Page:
I would also like to explore whether the Municipal Vulnerability Preparedness program could provide support for the development of a Climate Action Plan for the town that would include not only planning for resilience but also climate mitigation through reduction of our greenhouse gas emissions. Such an undertaking would involve engaging town residents and coordinating with the town’s Sustainable Energy Committee, the Municipal Light Plant, and many other town entities. The town has already made some great strides in reducing energy use and much more progress is necessary.


4. Given that the Board of Selectmen is responsible for making appointments to several important town committees, what will you do to ensure that at least some members of these committees will advocate for an environmental perspective on issues under consideration?


Recruiting Wellesley residents to serve on boards and committees has been one of my responsibilities as a member of the Natural Resources Commission. Wellesley is fortunate to have many residents who are interested in sustainability and the environment, and who are willing to generously volunteer their time by serving the town. I’m confident that we will be able to find residents who are able to represent an environmental perspective on the committees appointed by the Selectmen -- many already do.

Candidate Questions From Swellesley Report, February 2019

1. The Swellesley Report: What is your background and what qualifies you for this position?


I’ve lived in Wellesley for 25 years with my husband, Tim Fulham, and our daughters, Mary and Elizabeth. For the past five years, I’ve served on the Wellesley Natural Resources Commission and represented Precinct E at Town Meeting. I’ve led major projects and partnerships for the NRC on gas leaks, plastic waste, and pesticide reduction; I’ve built relationships inside and outside of town government; and I’ve learned first-hand what makes our decisions successful long-term. I’ve been a member of the Sustainable Wellesley leadership team for eight years and I led an interfaith coalition for two years, advocating at the state level for the transition to a clean and just energy future. In my earlier career, I was executive editor of the Educational Media Division at the National Geographic Society, managing a large staff and overseeing all editorial content.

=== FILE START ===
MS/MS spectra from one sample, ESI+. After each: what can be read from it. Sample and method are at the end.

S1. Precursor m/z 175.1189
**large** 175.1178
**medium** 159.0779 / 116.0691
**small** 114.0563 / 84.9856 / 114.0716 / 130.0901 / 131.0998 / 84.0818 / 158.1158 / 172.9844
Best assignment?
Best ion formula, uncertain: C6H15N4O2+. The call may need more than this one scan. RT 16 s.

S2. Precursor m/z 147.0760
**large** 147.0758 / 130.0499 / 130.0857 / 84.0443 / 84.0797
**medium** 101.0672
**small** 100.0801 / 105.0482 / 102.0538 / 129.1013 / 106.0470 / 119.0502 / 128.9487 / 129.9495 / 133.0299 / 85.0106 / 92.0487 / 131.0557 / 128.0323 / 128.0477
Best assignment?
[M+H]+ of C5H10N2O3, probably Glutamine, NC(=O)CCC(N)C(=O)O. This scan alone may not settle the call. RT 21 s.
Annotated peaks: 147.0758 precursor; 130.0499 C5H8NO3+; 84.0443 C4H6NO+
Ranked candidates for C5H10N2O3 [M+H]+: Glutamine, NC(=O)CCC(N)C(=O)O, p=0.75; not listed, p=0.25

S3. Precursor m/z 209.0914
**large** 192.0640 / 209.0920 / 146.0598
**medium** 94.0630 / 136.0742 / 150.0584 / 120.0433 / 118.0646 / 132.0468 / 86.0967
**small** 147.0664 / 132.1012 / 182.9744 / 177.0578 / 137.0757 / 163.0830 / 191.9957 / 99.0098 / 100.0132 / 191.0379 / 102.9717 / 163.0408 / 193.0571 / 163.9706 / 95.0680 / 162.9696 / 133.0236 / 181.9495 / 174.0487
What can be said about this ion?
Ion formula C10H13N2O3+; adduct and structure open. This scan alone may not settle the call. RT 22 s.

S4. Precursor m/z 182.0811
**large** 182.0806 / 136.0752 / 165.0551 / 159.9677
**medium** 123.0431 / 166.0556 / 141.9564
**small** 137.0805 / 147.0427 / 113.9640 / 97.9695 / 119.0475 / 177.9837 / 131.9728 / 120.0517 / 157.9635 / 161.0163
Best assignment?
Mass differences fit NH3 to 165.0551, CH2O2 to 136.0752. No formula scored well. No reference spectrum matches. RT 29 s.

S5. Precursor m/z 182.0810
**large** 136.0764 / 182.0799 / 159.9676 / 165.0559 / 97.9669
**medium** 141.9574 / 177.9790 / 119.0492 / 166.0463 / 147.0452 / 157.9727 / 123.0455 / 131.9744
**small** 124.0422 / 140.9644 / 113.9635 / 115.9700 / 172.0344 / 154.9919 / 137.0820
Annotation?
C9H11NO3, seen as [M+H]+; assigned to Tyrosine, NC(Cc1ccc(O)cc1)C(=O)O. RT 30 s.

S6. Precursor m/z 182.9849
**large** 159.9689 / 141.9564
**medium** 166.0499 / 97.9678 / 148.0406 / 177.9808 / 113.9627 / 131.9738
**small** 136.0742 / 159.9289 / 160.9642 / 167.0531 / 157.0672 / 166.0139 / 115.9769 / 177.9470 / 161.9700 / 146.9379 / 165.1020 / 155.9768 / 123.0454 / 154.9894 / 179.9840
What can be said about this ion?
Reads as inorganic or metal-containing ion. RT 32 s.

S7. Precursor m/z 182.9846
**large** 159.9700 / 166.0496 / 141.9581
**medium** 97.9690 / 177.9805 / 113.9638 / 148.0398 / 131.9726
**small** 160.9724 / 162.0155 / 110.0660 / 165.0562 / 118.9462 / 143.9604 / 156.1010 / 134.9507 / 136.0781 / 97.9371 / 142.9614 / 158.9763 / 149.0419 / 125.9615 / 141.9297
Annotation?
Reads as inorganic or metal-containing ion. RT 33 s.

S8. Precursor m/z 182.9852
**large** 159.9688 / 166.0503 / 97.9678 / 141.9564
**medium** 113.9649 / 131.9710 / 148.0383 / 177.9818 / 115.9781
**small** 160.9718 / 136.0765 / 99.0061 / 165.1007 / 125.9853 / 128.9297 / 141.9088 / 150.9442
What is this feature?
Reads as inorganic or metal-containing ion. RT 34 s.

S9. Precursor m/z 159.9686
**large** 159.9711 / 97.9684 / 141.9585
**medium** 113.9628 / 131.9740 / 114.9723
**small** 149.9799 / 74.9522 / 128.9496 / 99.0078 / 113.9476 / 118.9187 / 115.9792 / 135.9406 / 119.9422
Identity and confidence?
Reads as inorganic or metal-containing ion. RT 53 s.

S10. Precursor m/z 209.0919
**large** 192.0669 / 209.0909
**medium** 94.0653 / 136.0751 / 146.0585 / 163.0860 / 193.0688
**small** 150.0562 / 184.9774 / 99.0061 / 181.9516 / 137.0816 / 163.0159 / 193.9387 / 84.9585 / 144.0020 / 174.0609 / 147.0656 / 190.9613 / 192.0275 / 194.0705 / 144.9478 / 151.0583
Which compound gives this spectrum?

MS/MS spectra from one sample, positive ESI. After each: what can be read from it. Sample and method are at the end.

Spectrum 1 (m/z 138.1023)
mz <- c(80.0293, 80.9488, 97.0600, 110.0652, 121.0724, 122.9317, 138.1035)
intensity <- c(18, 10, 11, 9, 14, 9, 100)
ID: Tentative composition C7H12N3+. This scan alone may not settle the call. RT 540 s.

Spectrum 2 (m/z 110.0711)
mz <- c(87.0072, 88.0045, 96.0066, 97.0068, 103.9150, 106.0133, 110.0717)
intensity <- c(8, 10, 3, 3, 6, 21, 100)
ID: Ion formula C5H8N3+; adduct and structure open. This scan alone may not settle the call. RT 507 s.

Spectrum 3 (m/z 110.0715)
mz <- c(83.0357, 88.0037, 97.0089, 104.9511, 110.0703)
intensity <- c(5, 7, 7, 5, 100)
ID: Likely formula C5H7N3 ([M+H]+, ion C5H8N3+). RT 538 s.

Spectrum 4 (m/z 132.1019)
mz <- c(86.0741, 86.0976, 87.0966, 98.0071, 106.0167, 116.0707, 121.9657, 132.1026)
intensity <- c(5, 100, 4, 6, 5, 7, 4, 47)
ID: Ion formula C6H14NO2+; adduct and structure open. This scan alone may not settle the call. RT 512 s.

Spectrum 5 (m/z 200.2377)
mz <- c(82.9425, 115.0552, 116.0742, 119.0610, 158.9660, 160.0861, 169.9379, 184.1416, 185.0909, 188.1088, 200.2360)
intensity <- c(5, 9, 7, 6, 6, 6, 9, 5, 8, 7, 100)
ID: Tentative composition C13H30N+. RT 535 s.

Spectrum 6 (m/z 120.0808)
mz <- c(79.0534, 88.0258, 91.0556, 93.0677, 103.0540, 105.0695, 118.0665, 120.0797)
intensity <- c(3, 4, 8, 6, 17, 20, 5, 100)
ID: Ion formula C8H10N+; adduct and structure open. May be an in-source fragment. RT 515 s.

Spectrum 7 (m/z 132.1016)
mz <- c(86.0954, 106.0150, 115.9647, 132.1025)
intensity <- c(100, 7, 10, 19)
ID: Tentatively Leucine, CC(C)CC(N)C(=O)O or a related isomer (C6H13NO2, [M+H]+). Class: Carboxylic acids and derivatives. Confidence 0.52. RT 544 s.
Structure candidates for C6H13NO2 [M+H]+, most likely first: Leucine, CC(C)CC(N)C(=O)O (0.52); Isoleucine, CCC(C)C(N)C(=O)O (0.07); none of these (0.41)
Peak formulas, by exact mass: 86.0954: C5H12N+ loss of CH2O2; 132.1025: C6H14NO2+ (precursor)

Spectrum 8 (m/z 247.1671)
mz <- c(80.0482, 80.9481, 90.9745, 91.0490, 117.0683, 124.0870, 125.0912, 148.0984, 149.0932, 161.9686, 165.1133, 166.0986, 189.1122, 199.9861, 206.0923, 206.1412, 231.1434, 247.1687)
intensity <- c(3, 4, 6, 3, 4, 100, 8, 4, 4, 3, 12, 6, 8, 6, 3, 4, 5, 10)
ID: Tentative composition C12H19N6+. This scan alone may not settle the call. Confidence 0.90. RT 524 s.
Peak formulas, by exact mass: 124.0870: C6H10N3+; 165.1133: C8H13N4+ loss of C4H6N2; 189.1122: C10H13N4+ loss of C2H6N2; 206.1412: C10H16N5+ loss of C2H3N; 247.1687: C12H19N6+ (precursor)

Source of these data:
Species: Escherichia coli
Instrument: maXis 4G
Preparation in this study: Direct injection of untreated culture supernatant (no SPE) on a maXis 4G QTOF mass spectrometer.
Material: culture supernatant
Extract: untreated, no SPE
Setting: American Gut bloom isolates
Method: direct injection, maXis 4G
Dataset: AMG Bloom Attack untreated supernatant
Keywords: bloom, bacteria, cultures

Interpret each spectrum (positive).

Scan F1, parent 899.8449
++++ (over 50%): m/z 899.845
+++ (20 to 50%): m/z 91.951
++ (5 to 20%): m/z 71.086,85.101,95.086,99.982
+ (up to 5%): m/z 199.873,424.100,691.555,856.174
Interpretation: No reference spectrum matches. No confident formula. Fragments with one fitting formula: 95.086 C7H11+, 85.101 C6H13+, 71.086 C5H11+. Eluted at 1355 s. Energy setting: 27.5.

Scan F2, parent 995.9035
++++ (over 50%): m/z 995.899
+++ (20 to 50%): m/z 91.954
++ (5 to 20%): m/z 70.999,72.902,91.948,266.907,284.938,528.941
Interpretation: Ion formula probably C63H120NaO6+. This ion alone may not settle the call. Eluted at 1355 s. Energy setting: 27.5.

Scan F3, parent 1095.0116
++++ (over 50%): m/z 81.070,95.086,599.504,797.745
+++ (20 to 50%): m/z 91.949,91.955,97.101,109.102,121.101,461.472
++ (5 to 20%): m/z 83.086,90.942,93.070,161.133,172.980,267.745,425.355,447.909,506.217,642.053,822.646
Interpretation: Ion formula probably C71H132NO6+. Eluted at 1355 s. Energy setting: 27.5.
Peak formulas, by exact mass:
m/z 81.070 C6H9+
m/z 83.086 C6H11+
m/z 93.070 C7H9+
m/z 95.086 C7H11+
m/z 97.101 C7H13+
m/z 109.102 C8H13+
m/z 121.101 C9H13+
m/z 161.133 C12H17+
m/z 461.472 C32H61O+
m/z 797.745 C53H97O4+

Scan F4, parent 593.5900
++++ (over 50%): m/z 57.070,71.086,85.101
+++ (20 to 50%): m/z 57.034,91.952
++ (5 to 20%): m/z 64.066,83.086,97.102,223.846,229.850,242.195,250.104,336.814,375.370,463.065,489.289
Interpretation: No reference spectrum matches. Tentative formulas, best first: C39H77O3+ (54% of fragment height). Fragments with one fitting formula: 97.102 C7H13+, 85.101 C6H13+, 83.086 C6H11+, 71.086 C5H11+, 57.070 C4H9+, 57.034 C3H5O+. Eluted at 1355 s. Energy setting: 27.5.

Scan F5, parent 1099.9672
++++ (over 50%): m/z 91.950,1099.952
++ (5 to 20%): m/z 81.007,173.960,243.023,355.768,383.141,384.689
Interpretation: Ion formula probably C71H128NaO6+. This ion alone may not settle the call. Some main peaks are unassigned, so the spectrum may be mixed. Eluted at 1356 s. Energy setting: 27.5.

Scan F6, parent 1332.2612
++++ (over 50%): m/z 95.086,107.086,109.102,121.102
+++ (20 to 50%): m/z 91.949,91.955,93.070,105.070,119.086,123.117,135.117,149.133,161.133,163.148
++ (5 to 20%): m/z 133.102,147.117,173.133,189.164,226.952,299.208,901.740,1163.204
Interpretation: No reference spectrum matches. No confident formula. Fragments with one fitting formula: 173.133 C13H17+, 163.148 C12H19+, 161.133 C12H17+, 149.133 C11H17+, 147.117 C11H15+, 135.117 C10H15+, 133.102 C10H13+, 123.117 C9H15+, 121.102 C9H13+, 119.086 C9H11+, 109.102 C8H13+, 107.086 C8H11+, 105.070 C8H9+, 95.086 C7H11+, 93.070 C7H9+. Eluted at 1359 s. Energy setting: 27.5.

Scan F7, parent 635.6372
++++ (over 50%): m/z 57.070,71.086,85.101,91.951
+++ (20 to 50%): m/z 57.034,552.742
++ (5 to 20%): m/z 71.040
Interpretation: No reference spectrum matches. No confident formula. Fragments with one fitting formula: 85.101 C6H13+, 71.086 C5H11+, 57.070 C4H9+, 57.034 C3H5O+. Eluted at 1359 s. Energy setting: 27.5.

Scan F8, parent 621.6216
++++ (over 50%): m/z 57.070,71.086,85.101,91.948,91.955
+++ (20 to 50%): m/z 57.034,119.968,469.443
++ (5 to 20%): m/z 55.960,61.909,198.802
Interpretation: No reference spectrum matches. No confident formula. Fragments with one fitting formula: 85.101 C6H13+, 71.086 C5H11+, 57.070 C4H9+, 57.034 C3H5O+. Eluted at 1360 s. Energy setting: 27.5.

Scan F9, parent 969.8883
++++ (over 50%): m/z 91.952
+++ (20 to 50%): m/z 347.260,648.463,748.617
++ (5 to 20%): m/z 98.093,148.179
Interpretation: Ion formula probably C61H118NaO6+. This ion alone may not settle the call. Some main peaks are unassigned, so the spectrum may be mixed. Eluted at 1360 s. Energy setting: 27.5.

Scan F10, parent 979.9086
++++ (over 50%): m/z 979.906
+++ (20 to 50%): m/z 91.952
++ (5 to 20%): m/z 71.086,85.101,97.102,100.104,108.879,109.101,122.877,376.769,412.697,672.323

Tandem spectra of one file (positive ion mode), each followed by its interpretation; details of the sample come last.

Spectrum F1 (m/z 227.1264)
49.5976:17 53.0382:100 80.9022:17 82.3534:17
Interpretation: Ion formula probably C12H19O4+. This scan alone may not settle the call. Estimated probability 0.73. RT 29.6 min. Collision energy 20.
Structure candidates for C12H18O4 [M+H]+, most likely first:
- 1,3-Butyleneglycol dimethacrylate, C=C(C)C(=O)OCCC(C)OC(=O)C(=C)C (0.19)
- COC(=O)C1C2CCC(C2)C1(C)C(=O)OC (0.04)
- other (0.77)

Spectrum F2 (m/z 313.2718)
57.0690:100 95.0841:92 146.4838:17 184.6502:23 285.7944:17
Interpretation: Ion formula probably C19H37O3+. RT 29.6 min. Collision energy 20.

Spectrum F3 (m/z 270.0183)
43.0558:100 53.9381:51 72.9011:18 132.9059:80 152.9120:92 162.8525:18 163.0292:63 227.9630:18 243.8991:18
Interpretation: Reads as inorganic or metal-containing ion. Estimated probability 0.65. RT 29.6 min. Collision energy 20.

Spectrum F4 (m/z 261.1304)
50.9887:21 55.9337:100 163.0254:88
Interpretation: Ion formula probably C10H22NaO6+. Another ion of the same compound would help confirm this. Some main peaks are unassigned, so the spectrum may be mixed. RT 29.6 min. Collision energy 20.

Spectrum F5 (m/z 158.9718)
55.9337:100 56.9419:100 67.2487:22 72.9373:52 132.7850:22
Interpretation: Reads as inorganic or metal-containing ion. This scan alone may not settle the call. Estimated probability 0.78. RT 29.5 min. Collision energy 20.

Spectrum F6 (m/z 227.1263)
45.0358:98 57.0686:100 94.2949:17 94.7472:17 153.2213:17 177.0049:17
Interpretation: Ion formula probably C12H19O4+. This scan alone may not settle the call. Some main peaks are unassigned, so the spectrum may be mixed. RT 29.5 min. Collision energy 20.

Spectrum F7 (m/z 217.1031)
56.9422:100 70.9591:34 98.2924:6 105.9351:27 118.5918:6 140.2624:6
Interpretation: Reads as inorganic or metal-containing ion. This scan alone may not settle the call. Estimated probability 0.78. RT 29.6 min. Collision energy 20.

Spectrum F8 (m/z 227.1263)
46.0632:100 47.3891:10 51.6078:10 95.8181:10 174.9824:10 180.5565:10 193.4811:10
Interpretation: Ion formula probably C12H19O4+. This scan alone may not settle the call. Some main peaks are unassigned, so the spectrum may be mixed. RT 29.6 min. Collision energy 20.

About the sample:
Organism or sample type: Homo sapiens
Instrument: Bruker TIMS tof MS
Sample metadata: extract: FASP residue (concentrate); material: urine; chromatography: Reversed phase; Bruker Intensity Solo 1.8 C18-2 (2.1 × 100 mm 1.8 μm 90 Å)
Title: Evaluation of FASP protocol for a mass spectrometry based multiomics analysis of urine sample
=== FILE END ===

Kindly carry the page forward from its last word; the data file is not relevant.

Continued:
2. If elected, what do you hope to accomplish during your three-year tenure on the Board of Selectmen?


In the next few years, Wellesley must make critical decisions that will affect the quality of life in our town for years to come. These decisions include redevelopment of three of our elementary schools, moving forward with the town’s Housing Production Plan, addressing transportation and traffic issues, and determining the disposition of the North 40. As the chief executive board of our town, the Board of Selectmen will play a key role in bringing together elected boards, town officials, and stakeholders to grapple with these big decisions. I want to highlight three priorities for this work:                                                                                                                                                       

  1. Ensuring Inclusivity: I’ve learned first-hand that successful and lasting decisions come from a process of partnership and dialogue, when we bring differing stakeholders to the table early and throughout our decision-making.

  2. Promoting livability: I’m committed to preserving our town’s quality of life, while also creating a welcoming environment that’s attainable for people of different ages, incomes, and backgrounds.

  3. Integrating sustainability: By sustainability, I mean looking beyond just environmental sustainability and taking an approach to decision-making that meets both our current needs and our obligation to future generations.

3.  What is your hot-button issue?